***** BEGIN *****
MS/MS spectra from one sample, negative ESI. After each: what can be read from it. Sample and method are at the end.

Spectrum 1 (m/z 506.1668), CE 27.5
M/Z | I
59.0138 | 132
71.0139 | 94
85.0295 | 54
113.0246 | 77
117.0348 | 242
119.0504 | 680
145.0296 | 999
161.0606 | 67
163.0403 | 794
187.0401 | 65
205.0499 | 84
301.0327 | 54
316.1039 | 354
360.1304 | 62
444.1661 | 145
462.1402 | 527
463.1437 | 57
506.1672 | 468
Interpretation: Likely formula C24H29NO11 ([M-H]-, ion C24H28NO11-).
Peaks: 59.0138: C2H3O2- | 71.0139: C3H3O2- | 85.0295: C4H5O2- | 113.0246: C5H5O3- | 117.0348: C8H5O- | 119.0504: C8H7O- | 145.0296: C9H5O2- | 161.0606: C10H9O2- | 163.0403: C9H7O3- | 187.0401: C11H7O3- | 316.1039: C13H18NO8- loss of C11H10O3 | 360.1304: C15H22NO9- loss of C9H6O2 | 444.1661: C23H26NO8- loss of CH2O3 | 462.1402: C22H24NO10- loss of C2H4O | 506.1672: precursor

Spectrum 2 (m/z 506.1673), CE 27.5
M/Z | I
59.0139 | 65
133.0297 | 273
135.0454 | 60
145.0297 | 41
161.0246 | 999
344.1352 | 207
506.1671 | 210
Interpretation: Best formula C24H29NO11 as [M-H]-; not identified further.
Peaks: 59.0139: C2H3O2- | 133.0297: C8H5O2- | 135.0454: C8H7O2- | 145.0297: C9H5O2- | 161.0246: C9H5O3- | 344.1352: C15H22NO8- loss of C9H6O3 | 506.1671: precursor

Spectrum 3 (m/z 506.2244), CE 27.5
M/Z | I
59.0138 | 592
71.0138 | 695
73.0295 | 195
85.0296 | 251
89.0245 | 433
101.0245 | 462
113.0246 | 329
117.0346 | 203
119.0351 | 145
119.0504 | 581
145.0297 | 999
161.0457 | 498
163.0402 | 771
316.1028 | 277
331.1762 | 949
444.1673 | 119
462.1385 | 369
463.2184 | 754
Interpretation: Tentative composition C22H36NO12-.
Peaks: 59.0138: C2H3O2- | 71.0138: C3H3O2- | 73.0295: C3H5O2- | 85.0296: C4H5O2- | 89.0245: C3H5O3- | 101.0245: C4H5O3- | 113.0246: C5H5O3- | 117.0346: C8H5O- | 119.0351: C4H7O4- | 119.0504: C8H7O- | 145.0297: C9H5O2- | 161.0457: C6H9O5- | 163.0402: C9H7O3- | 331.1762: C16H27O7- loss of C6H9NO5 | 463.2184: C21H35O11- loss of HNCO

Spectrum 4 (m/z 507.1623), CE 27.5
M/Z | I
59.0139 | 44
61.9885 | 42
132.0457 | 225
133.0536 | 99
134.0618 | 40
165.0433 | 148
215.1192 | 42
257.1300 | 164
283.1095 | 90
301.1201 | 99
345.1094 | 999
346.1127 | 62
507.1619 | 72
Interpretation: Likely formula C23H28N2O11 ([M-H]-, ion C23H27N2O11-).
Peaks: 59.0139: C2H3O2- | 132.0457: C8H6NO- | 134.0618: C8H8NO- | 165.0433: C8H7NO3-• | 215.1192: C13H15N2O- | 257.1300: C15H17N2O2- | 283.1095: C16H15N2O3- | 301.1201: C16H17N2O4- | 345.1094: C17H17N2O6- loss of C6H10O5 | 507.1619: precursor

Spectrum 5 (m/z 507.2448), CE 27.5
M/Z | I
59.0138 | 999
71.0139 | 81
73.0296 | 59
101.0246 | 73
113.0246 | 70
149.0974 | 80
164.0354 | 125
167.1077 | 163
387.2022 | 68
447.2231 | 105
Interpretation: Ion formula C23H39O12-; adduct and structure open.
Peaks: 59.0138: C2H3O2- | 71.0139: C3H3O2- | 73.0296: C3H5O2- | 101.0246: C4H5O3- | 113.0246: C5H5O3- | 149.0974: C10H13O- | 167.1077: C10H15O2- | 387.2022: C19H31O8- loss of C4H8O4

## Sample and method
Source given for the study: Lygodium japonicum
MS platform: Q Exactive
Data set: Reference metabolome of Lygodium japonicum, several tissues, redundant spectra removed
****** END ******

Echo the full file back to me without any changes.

MS/MS spectra from one sample, negative ESI. After each: what can be read from it. Sample and method are at the end.

Spectrum 1 (m/z 506.1668), CE 27.5
M/Z | I
59.0138 | 132
71.0139 | 94
85.0295 | 54
113.0246 | 77
117.0348 | 242
119.0504 | 680
145.0296 | 999
161.0606 | 67
163.0403 | 794
187.0401 | 65
205.0499 | 84
301.0327 | 54
316.1039 | 354
360.1304 | 62
444.1661 | 145
462.1402 | 527
463.1437 | 57
506.1672 | 468
Interpretation: Likely formula C24H29NO11 ([M-H]-, ion C24H28NO11-).
Peaks: 59.0138: C2H3O2- | 71.0139: C3H3O2- | 85.0295: C4H5O2- | 113.0246: C5H5O3- | 117.0348: C8H5O- | 119.0504: C8H7O- | 145.0296: C9H5O2- | 161.0606: C10H9O2- | 163.0403: C9H7O3- | 187.0401: C11H7O3- | 316.1039: C13H18NO8- loss of C11H10O3 | 360.1304: C15H22NO9- loss of C9H6O2 | 444.1661: C23H26NO8- loss of CH2O3 | 462.1402: C22H24NO10- loss of C2H4O | 506.1672: precursor

Spectrum 2 (m/z 506.1673), CE 27.5
M/Z | I
59.0139 | 65
133.0297 | 273
135.0454 | 60
145.0297 | 41
161.0246 | 999
344.1352 | 207
506.1671 | 210
Interpretation: Best formula C24H29NO11 as [M-H]-; not identified further.
Peaks: 59.0139: C2H3O2- | 133.0297: C8H5O2- | 135.0454: C8H7O2- | 145.0297: C9H5O2- | 161.0246: C9H5O3- | 344.1352: C15H22NO8- loss of C9H6O3 | 506.1671: precursor

Spectrum 3 (m/z 506.2244), CE 27.5
M/Z | I
59.0138 | 592
71.0138 | 695
73.0295 | 195
85.0296 | 251
89.0245 | 433
101.0245 | 462
113.0246 | 329
117.0346 | 203
119.0351 | 145
119.0504 | 581
145.0297 | 999
161.0457 | 498
163.0402 | 771
316.1028 | 277
331.1762 | 949
444.1673 | 119
462.1385 | 369
463.2184 | 754
Interpretation: Tentative composition C22H36NO12-.
Peaks: 59.0138: C2H3O2- | 71.0138: C3H3O2- | 73.0295: C3H5O2- | 85.0296: C4H5O2- | 89.0245: C3H5O3- | 101.0245: C4H5O3- | 113.0246: C5H5O3- | 117.0346: C8H5O- | 119.0351: C4H7O4- | 119.0504: C8H7O- | 145.0297: C9H5O2- | 161.0457: C6H9O5- | 163.0402: C9H7O3- | 331.1762: C16H27O7- loss of C6H9NO5 | 463.2184: C21H35O11- loss of HNCO

Spectrum 4 (m/z 507.1623), CE 27.5
M/Z | I
59.0139 | 44
61.9885 | 42
132.0457 | 225
133.0536 | 99
134.0618 | 40
165.0433 | 148
215.1192 | 42
257.1300 | 164
283.1095 | 90
301.1201 | 99
345.1094 | 999
346.1127 | 62
507.1619 | 72
Interpretation: Likely formula C23H28N2O11 ([M-H]-, ion C23H27N2O11-).
Peaks: 59.0139: C2H3O2- | 132.0457: C8H6NO- | 134.0618: C8H8NO- | 165.0433: C8H7NO3-• | 215.1192: C13H15N2O- | 257.1300: C15H17N2O2- | 283.1095: C16H15N2O3- | 301.1201: C16H17N2O4- | 345.1094: C17H17N2O6- loss of C6H10O5 | 507.1619: precursor

Spectrum 5 (m/z 507.2448), CE 27.5
M/Z | I
59.0138 | 999
71.0139 | 81
73.0296 | 59
101.0246 | 73
113.0246 | 70
149.0974 | 80
164.0354 | 125
167.1077 | 163
387.2022 | 68
447.2231 | 105
Interpretation: Ion formula C23H39O12-; adduct and structure open.
Peaks: 59.0138: C2H3O2- | 71.0139: C3H3O2- | 73.0296: C3H5O2- | 101.0246: C4H5O3- | 113.0246: C5H5O3- | 149.0974: C10H13O- | 167.1077: C10H15O2- | 387.2022: C19H31O8- loss of C4H8O4

## Sample and method
Source given for the study: Lygodium japonicum
MS platform: Q Exactive
Data set: Reference metabolome of Lygodium japonicum, several tissues, redundant spectra removed